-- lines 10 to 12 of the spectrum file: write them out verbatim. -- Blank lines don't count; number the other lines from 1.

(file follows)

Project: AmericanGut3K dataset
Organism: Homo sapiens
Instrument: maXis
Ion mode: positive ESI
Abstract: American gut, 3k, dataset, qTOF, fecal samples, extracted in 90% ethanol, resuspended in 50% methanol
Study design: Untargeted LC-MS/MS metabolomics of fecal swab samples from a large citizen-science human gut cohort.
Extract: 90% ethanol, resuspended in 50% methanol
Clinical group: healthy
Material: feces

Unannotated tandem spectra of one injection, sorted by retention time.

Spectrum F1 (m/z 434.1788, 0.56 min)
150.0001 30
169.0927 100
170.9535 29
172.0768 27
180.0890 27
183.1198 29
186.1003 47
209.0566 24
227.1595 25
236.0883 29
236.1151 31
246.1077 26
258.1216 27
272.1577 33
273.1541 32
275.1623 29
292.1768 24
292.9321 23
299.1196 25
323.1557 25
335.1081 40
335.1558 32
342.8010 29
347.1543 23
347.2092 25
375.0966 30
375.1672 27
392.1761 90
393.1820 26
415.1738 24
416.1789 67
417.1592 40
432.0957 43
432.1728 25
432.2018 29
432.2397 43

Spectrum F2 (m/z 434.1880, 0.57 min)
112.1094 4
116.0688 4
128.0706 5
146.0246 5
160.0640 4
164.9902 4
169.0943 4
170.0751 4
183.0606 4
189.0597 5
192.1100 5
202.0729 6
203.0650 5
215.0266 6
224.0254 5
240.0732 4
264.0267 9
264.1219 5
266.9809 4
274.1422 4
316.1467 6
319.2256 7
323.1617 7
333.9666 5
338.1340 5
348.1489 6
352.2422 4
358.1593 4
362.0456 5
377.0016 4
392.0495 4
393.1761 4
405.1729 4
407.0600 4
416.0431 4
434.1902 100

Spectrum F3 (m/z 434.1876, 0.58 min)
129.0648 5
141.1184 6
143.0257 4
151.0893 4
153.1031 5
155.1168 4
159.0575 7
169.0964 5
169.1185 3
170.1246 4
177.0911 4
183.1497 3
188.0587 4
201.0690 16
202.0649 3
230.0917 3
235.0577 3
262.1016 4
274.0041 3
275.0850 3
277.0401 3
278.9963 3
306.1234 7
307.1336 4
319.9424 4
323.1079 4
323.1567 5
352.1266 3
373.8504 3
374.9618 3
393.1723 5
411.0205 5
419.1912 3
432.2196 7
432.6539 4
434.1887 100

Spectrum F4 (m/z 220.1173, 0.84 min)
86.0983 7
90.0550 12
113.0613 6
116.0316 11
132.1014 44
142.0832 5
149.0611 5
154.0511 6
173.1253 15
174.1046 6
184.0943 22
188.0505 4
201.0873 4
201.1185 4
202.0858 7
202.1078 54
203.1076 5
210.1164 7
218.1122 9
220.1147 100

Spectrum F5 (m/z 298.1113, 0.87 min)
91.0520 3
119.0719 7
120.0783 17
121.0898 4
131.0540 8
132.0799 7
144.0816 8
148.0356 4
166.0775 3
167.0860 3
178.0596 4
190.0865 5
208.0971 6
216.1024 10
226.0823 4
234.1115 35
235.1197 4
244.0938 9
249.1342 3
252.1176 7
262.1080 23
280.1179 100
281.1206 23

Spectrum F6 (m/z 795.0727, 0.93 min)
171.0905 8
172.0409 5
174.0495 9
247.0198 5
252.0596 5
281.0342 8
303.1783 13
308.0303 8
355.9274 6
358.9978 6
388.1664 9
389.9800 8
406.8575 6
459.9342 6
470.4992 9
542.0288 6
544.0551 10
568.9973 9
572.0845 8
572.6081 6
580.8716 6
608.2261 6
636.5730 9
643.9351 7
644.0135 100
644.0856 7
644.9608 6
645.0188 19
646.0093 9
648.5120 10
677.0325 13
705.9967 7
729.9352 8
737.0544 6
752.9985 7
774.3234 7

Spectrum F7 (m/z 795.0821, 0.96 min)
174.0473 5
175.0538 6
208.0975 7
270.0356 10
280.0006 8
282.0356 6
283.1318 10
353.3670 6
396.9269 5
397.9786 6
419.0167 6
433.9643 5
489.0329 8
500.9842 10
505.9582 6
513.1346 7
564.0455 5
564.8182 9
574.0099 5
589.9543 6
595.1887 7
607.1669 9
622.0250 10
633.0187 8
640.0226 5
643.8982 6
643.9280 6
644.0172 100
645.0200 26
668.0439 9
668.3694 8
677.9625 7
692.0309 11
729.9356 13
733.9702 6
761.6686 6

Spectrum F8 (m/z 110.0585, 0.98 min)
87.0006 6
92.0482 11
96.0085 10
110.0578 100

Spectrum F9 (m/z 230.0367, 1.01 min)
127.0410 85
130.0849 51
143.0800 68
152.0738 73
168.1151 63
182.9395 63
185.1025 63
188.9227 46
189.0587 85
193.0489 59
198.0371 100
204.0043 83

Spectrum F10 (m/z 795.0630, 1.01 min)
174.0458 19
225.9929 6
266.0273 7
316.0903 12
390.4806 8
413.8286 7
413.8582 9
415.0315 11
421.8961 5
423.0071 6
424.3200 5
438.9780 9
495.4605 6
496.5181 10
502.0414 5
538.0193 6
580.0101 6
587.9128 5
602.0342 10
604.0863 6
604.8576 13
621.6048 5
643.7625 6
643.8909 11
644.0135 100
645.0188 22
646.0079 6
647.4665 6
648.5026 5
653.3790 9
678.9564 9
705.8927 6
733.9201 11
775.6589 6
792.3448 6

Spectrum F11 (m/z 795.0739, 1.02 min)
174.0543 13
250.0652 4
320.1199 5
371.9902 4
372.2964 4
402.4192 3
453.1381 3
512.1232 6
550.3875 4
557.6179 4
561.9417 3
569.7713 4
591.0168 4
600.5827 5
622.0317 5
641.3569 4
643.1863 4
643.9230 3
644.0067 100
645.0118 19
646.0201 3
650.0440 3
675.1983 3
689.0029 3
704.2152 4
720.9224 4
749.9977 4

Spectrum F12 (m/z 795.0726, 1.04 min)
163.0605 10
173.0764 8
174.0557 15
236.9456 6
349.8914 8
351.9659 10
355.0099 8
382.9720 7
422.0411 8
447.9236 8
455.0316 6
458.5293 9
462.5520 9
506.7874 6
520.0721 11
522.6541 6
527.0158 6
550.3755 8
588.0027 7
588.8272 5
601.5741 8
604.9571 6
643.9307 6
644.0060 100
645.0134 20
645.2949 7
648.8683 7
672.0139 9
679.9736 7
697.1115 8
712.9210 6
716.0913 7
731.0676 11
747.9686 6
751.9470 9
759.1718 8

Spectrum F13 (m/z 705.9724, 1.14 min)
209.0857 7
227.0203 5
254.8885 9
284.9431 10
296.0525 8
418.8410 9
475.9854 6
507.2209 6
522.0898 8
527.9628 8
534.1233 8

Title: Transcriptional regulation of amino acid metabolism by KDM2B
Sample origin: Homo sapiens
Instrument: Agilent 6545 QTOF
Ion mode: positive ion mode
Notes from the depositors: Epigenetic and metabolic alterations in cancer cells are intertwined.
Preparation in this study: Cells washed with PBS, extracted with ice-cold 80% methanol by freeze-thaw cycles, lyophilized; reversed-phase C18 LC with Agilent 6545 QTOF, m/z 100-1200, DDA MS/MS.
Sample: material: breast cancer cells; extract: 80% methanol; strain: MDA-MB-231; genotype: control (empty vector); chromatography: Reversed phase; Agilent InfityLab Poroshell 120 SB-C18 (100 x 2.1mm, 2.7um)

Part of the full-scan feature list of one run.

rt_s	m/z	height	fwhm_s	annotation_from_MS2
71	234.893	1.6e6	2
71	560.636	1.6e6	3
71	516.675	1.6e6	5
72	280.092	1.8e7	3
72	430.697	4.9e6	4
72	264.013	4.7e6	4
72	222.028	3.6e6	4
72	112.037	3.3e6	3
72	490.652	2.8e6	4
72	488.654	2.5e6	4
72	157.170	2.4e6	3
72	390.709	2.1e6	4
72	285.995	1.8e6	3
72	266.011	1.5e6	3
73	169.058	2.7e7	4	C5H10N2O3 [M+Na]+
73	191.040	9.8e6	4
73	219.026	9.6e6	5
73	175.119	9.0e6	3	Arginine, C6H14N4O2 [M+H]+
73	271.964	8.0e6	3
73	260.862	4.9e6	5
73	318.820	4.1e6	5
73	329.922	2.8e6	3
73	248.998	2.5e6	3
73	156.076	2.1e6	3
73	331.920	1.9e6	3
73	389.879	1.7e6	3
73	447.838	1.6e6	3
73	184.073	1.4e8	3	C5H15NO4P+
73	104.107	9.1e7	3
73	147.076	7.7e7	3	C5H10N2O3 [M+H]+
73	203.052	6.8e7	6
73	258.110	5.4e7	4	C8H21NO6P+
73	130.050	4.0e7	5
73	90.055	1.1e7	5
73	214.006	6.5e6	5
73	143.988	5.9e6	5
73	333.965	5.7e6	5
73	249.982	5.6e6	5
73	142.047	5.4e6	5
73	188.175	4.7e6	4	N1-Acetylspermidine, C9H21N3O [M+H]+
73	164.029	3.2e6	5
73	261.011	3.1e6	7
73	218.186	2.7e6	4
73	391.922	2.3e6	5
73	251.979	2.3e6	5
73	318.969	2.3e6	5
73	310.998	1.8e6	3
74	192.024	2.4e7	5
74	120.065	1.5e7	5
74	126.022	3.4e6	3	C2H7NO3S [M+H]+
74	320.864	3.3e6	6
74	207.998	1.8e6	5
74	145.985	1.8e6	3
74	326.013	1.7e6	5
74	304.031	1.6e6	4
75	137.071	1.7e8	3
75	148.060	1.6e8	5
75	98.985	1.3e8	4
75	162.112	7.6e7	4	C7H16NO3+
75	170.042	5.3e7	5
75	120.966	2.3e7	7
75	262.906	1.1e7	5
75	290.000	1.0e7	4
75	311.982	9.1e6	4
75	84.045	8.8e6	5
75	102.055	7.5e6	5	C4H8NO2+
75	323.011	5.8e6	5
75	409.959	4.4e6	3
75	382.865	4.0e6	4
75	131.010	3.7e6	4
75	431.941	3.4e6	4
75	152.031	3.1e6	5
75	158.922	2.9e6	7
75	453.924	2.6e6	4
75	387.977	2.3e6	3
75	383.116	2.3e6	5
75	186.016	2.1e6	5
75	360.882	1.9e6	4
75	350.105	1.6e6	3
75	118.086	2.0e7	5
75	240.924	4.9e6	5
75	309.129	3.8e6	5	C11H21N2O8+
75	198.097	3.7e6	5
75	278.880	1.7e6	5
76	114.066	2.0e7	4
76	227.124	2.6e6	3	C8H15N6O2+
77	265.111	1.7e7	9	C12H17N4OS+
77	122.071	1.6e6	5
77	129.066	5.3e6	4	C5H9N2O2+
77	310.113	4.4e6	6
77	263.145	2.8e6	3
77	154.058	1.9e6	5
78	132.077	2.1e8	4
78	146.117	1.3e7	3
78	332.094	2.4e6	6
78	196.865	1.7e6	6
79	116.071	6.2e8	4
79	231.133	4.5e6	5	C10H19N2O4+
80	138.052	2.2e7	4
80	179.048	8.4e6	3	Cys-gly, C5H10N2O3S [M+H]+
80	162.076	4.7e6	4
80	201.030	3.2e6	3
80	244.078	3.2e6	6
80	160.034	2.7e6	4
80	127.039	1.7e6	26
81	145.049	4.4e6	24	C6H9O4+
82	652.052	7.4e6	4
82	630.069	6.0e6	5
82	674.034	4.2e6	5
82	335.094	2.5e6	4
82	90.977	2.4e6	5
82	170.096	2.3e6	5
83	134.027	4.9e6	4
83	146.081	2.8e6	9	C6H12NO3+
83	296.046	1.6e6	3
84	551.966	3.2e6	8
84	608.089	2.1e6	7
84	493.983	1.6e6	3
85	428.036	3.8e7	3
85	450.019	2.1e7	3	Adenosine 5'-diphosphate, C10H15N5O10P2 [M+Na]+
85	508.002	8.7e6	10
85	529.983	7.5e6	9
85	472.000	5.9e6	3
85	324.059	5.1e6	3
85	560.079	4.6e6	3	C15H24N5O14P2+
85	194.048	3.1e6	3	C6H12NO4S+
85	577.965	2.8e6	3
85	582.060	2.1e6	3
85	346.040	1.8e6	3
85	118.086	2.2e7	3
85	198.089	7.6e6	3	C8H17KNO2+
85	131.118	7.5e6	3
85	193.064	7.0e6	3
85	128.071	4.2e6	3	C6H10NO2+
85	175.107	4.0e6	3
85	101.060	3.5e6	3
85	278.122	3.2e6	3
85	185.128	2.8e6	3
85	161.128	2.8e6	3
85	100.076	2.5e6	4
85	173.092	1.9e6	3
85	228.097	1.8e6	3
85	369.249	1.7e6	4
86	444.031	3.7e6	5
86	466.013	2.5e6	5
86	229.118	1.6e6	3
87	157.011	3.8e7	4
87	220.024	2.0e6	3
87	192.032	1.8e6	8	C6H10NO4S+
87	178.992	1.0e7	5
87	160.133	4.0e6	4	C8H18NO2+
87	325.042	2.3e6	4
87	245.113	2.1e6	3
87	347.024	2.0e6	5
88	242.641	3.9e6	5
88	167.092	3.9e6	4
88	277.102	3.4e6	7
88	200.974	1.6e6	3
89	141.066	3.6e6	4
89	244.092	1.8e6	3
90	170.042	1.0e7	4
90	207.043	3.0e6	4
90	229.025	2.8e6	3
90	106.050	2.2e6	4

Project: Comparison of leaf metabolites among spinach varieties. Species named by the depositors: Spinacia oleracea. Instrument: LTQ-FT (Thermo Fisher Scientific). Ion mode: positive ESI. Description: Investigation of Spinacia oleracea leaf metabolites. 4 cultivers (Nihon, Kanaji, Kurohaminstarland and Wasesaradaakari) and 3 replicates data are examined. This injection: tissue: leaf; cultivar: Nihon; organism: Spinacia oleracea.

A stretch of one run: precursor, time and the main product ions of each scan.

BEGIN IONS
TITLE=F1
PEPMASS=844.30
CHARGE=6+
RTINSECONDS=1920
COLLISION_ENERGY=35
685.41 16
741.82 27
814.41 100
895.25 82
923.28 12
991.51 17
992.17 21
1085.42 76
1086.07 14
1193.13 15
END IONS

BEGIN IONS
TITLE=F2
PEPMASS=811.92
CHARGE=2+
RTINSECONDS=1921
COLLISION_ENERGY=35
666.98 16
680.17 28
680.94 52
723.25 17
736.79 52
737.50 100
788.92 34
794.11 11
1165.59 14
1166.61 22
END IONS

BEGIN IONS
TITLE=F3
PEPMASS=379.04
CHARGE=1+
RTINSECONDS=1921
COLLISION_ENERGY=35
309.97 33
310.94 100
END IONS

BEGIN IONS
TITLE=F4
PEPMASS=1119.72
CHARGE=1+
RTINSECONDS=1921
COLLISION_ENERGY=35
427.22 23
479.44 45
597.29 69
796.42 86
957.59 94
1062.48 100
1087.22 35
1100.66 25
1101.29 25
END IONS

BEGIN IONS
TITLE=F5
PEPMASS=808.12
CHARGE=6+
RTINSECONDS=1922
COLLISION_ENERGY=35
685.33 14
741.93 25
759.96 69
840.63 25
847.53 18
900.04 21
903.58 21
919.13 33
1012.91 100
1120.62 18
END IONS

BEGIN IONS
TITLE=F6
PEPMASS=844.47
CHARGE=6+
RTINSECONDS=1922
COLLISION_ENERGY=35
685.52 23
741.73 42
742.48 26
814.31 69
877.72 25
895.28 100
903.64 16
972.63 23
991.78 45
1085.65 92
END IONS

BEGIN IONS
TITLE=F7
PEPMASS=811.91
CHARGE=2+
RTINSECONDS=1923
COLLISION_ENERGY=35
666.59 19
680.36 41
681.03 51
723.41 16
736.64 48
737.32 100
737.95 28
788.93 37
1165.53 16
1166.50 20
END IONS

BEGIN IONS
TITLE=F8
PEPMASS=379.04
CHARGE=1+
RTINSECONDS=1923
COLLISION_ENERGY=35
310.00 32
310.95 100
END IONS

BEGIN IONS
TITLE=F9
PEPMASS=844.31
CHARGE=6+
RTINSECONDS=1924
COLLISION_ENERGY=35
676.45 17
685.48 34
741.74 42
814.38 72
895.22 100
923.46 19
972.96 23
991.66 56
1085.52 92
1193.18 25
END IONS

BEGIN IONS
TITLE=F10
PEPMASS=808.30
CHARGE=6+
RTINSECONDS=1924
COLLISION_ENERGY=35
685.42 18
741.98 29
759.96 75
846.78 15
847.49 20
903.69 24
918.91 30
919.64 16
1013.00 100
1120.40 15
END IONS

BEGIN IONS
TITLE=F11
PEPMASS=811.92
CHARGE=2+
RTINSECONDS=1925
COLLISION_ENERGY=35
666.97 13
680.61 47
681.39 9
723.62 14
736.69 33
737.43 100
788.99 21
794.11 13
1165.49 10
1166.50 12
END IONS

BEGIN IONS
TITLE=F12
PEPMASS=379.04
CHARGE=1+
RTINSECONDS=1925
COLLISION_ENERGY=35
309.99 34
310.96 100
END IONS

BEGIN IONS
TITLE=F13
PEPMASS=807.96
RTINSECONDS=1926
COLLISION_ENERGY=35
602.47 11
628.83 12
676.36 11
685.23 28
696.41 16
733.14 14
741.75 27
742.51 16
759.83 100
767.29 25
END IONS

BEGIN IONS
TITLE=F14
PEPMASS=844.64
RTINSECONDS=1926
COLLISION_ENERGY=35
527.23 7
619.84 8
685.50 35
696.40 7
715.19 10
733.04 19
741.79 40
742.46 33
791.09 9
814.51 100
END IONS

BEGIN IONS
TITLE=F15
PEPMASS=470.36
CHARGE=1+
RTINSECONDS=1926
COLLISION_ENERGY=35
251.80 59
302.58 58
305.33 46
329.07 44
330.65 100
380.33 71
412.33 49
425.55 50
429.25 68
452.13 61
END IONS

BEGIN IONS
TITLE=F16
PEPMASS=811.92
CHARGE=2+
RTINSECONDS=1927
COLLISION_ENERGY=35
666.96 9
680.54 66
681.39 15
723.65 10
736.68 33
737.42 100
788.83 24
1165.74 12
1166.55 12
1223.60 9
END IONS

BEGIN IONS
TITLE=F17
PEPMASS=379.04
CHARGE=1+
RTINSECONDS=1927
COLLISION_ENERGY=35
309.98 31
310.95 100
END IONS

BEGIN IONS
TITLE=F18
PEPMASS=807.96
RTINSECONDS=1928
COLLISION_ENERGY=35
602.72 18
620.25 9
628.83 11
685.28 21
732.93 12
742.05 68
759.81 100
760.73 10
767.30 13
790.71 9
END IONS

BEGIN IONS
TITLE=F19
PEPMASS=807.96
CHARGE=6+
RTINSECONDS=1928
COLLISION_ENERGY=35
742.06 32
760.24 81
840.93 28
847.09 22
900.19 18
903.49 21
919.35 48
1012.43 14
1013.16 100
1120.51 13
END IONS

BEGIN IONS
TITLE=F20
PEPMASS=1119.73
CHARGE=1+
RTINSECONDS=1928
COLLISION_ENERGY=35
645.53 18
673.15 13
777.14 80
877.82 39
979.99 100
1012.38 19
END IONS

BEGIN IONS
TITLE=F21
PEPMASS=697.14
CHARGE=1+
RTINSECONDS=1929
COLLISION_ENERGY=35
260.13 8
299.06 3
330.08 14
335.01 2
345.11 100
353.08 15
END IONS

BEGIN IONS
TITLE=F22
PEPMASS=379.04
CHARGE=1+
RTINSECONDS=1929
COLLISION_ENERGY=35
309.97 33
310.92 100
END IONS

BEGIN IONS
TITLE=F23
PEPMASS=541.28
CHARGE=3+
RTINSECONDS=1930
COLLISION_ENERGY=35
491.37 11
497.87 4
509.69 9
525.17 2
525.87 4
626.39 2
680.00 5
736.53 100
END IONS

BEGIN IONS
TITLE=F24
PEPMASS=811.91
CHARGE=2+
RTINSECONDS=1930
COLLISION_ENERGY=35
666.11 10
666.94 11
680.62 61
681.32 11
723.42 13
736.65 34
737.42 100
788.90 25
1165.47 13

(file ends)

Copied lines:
Unannotated tandem spectra of one injection, sorted by retention time.

Spectrum F1 (m/z 434.1788, 0.56 min)
150.0001 30